Additional Protocol II to the Geneva Conventions of 1949, which apples to non-international armed conflicts, clearly creates obligations on the part of belligerents to a non-international armed conflict, or to put it plainly, on the part of all armed groups including state and non-state actors. If you directly participate in hostilities or you have effective control over those who do, Additional Protocol II applies to you and the entity in which you belong. Article 4(3)(a) of AP II requires, inter alia, the provision of education for children. It is clear that if there is an obligation to provide education then the targeting of educational facilitates and efforts to dissuade children from effectively enjoying their right to education would be a constructive breach of Article 4(3)(a). In addition, Article 13 AP II clearly prohibits the targeting of civilian populations and individual civilians. School children and their teachers constitute civilians and hence protected under this prohibition. In the case of an international armed conflict, Article 24 of Geneva Convention IV unequivocally obliges belligerents to facilitate the education of children in all circumstances. The clear use of the phrase “all circumstances” clearly limits any leeway for deviating from this obligation.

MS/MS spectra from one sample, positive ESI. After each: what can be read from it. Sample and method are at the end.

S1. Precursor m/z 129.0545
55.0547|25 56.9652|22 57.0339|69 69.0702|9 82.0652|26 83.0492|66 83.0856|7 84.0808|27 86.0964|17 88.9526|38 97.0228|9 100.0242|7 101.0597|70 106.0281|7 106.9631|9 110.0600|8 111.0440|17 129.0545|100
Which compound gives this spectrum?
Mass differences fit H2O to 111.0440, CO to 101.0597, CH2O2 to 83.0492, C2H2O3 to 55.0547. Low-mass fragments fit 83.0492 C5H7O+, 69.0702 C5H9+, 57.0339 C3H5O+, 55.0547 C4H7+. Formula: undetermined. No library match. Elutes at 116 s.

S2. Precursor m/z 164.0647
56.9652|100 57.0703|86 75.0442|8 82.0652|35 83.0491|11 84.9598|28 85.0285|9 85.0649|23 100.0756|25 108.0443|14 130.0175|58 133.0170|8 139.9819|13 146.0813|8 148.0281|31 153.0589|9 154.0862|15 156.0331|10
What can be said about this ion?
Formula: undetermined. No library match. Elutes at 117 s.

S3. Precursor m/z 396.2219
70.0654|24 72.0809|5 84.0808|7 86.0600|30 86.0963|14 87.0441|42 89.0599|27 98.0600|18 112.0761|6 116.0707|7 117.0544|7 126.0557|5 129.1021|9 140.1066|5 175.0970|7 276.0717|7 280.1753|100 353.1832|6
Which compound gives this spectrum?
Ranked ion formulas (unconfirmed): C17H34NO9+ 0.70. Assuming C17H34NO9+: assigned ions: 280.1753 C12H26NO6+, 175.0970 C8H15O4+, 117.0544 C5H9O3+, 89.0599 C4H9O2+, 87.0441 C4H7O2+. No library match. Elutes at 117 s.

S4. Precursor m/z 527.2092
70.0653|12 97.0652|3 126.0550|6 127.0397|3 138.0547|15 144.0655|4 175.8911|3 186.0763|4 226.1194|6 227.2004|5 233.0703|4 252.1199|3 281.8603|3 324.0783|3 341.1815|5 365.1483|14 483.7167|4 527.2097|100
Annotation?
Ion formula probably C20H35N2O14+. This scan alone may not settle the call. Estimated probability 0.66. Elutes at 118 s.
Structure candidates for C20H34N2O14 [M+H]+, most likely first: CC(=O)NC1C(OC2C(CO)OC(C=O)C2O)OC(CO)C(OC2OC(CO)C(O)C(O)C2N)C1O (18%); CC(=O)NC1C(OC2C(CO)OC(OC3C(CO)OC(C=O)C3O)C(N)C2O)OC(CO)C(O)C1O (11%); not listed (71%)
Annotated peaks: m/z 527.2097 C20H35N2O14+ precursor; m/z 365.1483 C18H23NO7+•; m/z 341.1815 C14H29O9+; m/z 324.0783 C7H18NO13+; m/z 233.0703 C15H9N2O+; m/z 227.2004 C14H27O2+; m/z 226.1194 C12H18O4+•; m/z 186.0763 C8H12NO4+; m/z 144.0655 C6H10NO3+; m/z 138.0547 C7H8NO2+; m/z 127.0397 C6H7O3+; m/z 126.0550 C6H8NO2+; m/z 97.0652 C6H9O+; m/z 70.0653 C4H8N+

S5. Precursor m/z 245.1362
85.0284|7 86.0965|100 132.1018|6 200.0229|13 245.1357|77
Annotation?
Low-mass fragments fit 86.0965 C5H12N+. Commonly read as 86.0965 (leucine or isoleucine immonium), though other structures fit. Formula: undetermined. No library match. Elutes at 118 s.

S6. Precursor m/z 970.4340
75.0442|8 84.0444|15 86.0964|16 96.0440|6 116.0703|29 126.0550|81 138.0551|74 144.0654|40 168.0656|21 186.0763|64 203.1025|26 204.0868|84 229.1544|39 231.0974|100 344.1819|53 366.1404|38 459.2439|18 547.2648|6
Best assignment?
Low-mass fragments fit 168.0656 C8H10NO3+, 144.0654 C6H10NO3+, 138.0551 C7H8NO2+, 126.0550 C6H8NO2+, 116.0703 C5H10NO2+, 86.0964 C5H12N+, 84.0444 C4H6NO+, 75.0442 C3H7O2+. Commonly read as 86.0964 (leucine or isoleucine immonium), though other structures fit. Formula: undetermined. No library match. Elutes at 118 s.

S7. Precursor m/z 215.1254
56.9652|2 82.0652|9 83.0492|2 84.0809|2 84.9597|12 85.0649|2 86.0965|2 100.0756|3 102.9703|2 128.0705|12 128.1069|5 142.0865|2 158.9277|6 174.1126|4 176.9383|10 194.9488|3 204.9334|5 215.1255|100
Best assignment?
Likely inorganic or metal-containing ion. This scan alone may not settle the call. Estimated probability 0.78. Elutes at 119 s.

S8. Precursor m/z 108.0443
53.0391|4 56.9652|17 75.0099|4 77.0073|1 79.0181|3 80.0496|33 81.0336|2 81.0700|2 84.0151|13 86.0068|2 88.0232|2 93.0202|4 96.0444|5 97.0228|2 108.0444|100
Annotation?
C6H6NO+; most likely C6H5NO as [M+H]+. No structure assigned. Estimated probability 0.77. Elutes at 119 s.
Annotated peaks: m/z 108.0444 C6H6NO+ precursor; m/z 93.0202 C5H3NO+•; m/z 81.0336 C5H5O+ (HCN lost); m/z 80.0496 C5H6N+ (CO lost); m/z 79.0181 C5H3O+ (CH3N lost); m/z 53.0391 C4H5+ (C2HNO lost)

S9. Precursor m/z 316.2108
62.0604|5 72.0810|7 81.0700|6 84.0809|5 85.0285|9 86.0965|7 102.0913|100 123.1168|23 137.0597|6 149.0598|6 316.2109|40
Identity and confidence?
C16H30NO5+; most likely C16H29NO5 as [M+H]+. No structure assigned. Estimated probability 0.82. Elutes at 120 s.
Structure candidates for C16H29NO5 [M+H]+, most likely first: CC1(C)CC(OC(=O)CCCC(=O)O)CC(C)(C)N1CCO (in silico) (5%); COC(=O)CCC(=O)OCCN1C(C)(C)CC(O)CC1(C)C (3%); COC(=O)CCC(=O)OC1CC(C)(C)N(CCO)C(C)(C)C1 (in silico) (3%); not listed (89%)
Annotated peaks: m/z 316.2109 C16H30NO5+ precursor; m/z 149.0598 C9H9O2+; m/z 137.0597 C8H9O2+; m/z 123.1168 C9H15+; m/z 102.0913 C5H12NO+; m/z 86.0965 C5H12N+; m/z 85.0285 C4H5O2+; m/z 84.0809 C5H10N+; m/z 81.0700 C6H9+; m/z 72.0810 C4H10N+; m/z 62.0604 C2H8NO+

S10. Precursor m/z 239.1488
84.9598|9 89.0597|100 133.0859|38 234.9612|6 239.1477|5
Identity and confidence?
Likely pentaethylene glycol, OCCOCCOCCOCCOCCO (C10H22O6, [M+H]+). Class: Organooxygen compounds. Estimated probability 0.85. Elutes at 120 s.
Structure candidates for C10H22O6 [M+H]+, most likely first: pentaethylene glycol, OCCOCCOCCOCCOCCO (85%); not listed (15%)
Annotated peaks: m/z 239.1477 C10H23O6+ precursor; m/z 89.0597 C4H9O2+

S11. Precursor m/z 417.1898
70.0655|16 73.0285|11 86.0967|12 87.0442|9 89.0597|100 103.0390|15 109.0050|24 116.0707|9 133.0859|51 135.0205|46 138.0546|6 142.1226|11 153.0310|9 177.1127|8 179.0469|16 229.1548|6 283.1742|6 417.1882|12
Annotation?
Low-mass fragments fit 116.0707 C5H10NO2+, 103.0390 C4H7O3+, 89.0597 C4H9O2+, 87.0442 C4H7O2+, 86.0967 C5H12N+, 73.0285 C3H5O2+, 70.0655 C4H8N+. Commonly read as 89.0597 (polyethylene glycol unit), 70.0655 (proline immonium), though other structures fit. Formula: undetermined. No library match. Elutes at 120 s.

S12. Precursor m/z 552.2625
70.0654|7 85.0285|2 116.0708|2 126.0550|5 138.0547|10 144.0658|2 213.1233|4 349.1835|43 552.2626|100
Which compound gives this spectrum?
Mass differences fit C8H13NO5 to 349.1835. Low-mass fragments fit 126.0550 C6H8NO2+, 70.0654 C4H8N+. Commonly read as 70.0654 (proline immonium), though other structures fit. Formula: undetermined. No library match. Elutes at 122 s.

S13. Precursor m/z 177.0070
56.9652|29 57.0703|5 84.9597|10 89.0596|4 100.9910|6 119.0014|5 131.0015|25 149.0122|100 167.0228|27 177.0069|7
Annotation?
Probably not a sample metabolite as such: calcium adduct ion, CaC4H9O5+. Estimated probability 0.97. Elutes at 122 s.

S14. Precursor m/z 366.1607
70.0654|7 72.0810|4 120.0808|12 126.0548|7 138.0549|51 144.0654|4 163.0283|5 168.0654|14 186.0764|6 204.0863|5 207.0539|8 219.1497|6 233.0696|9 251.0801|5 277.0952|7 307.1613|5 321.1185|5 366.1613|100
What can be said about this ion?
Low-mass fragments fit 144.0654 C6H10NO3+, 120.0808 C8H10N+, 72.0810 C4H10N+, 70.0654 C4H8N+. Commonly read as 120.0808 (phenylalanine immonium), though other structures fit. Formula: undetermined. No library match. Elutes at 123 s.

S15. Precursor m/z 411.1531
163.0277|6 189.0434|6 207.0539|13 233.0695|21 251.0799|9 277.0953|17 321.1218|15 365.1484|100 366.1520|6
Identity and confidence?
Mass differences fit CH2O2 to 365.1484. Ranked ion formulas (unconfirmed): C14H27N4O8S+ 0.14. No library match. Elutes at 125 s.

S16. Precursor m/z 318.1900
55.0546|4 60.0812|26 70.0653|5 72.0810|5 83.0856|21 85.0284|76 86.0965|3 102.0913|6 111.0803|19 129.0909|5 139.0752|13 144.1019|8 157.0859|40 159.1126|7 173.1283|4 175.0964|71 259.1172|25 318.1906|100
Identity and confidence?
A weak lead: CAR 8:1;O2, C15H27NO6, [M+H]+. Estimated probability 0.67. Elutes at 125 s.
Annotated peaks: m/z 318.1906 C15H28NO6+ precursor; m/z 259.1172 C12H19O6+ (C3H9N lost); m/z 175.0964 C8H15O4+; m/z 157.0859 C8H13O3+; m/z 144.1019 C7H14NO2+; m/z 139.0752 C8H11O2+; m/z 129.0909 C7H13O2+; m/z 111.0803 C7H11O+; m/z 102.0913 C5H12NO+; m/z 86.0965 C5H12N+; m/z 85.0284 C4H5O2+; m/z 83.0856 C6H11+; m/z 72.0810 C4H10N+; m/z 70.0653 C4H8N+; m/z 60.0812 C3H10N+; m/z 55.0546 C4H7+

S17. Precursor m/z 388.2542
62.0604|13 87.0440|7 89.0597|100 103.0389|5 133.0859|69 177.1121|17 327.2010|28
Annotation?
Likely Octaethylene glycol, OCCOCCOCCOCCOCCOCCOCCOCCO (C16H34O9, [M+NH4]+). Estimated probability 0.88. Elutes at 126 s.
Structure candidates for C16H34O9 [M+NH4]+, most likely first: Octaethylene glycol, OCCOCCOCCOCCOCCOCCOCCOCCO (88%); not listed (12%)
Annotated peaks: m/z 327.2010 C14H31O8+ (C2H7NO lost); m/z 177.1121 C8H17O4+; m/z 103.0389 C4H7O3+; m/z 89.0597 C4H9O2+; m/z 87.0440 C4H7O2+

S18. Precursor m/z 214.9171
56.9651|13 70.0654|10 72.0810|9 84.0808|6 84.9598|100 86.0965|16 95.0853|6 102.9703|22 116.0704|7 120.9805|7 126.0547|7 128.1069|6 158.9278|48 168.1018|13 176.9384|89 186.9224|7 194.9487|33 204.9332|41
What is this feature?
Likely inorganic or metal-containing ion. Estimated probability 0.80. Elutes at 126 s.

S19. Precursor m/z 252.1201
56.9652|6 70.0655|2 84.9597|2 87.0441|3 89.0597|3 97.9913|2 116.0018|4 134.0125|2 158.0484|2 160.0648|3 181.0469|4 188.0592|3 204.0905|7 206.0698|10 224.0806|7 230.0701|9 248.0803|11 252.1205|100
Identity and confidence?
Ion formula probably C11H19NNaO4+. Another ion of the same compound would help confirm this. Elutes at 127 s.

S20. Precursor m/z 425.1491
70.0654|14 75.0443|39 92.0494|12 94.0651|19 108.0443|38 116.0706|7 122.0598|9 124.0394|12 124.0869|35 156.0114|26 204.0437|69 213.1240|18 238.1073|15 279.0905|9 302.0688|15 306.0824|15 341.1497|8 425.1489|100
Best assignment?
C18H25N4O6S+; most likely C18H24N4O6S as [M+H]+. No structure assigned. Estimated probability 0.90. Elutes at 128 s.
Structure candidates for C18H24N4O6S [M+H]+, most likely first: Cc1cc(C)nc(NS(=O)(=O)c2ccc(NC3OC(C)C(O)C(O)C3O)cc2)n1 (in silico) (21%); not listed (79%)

On its part, International human rights law (IHRL) applies in peace times as well as in situations of declared emergencies. Further, except in cases of discrepancy with IHL, IHRL is equally relevant during recognised armed conflicts. This is important as the common objective of these two body of laws remains the protection of persons. It is important to note that even when derogations to some civil and political rights are applied in times of declared national emergencies, it is seldom the case with the right to education1. Article 13 of the International Covenant on Economic, Social and Cultural Rights recognizes the right to education for everyone, while Article 28 of the Convention on the Rights of the Child (CRC) recognizes the right to education for children. The CRC’s Article 38 goes a step further to bridge the gap between IHL and IHRL by invoking the obligation to respect and ensure the respect for rules of IHL relevant to children and the protection and care of children affected by armed conflict. The preamble of the Optional Protocol of the Convention on the Rights of the Children on Children in Armed Conflict recognises the right of children in armed conflicts to special protection, including the right to education in peace and security. Additionally, Article 17 of the African Charter on Human and Peoples’ Rights protects the right to education for all persons, while Article 11 of the African Charter on the Rights and Welfare of the Child protects the right to education for all children. When reflecting on the above referenced law, we are confident that the legal basis for our assertion is clear and rather definitive.